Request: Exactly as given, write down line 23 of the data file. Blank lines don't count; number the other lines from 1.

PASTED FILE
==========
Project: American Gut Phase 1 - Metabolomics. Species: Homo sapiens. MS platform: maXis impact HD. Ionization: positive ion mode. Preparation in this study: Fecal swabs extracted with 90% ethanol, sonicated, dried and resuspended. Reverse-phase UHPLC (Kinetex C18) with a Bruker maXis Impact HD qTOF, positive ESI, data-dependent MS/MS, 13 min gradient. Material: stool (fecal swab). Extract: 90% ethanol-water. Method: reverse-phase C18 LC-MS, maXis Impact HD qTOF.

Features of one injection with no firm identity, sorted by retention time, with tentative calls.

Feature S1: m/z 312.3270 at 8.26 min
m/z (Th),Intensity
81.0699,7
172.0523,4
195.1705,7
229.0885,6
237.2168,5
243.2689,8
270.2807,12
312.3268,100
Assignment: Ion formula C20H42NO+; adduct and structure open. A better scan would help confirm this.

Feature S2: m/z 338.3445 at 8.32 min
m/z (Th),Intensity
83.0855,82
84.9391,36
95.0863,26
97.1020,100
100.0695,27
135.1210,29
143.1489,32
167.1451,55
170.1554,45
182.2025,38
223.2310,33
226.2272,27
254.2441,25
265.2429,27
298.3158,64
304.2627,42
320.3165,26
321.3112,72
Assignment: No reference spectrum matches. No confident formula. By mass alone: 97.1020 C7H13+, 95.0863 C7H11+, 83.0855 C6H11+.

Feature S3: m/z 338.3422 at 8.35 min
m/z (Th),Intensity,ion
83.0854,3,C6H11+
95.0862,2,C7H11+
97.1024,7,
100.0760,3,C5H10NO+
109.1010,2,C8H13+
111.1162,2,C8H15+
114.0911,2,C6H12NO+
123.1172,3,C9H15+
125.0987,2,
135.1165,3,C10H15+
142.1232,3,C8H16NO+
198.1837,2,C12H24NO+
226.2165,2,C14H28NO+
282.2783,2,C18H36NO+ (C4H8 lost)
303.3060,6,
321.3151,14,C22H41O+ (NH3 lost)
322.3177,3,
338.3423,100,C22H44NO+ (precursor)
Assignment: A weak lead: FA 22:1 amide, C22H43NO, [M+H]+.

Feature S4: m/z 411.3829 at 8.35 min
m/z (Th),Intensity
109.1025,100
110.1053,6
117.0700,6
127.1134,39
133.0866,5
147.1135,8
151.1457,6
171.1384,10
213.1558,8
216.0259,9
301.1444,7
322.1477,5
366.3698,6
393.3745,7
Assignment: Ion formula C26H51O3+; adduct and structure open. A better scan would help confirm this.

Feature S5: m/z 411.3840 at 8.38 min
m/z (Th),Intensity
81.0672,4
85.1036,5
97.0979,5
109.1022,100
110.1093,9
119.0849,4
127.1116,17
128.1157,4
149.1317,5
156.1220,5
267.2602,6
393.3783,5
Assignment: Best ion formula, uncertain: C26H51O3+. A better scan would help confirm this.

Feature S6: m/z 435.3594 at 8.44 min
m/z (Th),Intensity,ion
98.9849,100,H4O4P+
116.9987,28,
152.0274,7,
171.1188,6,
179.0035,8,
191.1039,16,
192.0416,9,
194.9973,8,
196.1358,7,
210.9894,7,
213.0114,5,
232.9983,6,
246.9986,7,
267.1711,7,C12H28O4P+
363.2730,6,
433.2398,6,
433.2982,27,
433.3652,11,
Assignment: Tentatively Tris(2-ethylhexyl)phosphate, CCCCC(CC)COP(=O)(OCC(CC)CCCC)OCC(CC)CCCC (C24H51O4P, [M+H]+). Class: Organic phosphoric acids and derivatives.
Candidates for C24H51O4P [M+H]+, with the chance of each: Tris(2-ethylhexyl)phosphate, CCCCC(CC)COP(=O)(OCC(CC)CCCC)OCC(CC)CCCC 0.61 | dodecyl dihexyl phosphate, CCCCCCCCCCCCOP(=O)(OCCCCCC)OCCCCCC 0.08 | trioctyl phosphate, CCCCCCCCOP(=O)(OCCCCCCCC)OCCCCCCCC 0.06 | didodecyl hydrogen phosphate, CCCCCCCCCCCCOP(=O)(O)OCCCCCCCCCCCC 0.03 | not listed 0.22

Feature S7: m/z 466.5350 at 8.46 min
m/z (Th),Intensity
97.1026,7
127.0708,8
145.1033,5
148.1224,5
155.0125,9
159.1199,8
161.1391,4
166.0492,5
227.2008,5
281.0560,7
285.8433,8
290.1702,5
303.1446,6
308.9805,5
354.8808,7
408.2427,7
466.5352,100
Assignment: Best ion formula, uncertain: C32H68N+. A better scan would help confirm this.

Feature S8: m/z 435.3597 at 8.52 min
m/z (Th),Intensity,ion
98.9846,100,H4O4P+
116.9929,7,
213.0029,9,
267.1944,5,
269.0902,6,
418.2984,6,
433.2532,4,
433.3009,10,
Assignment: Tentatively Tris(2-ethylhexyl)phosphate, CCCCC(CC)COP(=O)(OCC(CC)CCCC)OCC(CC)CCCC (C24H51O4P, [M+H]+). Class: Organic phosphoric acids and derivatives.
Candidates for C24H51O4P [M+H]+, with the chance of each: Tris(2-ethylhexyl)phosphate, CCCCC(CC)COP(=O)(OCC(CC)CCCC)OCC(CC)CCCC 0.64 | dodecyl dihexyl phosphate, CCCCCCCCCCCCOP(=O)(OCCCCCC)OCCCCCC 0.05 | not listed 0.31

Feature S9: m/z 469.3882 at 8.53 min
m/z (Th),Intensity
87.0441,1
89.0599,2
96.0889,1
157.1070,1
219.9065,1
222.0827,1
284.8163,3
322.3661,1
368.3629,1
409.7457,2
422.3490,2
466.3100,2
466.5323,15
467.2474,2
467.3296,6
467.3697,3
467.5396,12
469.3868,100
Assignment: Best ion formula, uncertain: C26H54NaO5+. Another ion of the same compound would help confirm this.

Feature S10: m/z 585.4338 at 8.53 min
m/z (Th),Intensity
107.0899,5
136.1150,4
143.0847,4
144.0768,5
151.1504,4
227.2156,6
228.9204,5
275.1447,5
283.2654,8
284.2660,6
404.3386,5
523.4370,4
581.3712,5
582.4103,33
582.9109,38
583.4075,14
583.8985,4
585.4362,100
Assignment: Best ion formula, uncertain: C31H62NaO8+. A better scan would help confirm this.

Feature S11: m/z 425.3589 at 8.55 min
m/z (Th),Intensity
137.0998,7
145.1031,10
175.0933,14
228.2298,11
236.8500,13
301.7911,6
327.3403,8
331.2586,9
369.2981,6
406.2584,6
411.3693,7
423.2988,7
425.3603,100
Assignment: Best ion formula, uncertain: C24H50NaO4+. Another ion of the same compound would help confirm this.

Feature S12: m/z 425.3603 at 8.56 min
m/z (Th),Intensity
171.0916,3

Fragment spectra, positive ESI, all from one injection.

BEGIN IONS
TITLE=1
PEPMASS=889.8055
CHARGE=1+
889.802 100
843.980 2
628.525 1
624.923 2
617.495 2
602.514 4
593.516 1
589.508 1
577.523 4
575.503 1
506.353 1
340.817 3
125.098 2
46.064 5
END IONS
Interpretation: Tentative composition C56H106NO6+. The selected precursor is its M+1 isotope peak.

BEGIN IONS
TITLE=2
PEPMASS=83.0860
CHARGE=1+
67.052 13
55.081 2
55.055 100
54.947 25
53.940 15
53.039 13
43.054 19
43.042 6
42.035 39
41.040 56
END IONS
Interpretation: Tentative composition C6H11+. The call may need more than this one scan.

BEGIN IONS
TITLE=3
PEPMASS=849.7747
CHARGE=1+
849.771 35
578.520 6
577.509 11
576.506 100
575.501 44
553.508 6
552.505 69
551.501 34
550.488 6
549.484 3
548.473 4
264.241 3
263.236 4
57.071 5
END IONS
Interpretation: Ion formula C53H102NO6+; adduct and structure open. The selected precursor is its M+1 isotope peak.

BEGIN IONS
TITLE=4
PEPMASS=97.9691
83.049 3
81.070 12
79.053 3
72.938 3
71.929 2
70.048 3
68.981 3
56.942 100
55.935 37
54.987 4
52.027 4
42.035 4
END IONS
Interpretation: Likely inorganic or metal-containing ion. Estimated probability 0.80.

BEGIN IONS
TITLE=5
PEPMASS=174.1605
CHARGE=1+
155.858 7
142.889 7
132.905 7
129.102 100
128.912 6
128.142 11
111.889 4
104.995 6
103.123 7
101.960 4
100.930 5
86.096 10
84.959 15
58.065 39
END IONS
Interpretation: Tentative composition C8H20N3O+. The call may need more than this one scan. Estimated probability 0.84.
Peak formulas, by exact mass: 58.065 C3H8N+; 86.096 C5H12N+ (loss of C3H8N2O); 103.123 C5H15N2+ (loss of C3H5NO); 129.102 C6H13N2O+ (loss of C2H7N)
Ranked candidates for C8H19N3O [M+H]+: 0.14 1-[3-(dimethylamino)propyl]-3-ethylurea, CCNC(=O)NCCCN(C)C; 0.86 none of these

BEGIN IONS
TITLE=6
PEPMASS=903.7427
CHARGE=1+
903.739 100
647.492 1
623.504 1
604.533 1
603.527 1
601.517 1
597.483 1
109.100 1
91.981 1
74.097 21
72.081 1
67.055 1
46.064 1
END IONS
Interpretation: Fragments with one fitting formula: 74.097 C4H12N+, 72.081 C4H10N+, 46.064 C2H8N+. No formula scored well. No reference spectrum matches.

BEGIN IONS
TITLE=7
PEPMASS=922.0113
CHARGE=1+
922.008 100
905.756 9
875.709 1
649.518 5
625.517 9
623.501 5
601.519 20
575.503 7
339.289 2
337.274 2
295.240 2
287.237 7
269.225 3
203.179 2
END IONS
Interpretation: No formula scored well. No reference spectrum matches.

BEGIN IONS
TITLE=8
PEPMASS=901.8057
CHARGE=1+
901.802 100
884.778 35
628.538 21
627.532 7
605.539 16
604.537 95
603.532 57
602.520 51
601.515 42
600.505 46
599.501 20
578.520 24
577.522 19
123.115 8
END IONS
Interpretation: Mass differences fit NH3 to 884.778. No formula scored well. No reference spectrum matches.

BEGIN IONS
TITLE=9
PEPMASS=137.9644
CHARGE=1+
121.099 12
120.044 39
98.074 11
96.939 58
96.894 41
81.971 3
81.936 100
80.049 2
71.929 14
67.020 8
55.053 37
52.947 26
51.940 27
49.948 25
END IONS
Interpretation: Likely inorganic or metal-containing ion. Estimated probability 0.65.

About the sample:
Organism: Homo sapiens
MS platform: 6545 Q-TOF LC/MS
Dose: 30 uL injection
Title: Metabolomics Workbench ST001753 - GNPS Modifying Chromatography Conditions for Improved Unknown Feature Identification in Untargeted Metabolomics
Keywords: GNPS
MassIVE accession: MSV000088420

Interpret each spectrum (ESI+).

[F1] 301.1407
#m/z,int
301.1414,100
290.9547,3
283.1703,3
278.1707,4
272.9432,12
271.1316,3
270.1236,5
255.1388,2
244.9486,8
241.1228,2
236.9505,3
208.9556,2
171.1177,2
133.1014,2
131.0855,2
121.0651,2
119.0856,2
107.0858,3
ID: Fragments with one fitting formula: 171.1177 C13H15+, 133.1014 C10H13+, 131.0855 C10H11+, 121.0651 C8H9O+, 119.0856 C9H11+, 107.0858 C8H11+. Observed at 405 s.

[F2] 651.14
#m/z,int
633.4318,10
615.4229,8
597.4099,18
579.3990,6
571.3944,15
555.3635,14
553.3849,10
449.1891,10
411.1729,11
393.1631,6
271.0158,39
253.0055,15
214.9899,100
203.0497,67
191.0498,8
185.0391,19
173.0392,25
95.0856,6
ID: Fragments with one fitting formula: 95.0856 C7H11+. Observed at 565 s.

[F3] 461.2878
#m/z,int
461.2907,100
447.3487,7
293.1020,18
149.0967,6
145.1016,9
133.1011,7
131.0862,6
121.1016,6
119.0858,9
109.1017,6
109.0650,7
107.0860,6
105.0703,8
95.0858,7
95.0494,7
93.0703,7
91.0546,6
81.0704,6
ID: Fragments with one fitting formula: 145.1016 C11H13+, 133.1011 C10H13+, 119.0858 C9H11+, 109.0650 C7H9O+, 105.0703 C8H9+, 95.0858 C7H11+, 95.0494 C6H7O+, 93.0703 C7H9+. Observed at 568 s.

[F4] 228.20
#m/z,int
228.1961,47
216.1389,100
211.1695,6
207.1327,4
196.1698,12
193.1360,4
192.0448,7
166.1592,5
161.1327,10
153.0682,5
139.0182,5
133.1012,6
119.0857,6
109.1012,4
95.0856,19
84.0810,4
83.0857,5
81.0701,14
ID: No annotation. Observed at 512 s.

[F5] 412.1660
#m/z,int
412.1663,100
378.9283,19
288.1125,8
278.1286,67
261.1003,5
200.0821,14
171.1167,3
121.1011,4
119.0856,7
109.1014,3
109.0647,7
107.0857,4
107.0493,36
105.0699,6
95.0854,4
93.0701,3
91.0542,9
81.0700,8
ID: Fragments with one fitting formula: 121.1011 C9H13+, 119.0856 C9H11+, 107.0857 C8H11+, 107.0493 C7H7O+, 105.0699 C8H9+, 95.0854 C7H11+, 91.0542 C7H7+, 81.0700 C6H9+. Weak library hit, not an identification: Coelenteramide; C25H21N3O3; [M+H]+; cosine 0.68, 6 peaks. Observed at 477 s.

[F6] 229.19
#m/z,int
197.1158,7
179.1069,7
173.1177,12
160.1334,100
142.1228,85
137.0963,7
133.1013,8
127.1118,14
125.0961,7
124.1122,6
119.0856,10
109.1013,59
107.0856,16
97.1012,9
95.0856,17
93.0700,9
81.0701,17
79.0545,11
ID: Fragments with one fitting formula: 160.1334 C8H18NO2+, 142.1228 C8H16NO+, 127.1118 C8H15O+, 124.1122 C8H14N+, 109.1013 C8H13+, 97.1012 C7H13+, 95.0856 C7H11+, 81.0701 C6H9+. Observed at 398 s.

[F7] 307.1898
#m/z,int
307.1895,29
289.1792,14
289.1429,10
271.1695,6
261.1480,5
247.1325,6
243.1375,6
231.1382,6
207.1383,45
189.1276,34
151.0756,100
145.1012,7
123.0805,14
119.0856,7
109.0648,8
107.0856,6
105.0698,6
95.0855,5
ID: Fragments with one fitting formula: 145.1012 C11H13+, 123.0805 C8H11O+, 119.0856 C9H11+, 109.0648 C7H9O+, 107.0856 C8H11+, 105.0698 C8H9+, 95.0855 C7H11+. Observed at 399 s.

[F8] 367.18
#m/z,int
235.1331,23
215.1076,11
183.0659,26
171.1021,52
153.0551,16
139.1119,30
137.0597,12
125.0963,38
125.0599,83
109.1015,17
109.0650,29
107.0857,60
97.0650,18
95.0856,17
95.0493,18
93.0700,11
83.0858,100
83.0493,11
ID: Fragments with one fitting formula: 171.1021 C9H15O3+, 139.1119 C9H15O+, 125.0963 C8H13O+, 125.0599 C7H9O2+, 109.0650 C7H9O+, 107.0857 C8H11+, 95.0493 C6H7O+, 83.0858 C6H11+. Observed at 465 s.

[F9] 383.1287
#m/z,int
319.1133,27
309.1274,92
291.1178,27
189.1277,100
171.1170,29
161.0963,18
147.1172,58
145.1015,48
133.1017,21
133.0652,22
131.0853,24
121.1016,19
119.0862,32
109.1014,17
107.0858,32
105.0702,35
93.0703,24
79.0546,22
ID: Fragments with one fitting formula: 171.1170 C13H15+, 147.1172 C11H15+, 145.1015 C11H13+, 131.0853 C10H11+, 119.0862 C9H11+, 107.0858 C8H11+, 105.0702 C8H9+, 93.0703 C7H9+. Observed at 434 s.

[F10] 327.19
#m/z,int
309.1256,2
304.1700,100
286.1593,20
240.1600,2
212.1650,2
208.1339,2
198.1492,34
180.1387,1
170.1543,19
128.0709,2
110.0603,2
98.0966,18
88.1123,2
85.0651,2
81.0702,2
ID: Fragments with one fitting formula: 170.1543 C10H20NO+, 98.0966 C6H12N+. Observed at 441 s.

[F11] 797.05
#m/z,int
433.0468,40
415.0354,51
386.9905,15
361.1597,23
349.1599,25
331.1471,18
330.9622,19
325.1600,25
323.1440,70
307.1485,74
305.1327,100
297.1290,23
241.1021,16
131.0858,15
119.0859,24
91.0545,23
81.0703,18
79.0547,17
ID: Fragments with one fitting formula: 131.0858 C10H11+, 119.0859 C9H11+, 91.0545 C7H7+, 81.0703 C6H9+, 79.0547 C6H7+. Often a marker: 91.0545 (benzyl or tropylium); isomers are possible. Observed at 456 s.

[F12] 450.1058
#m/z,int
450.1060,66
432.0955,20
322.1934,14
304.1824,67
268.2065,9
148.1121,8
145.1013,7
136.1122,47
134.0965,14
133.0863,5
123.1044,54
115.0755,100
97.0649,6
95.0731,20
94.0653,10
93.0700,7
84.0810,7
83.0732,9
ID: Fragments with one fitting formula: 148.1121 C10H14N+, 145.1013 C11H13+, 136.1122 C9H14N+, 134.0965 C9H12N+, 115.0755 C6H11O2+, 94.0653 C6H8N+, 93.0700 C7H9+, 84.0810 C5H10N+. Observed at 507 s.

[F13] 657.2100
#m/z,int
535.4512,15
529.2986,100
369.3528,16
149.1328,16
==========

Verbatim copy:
167.1451,55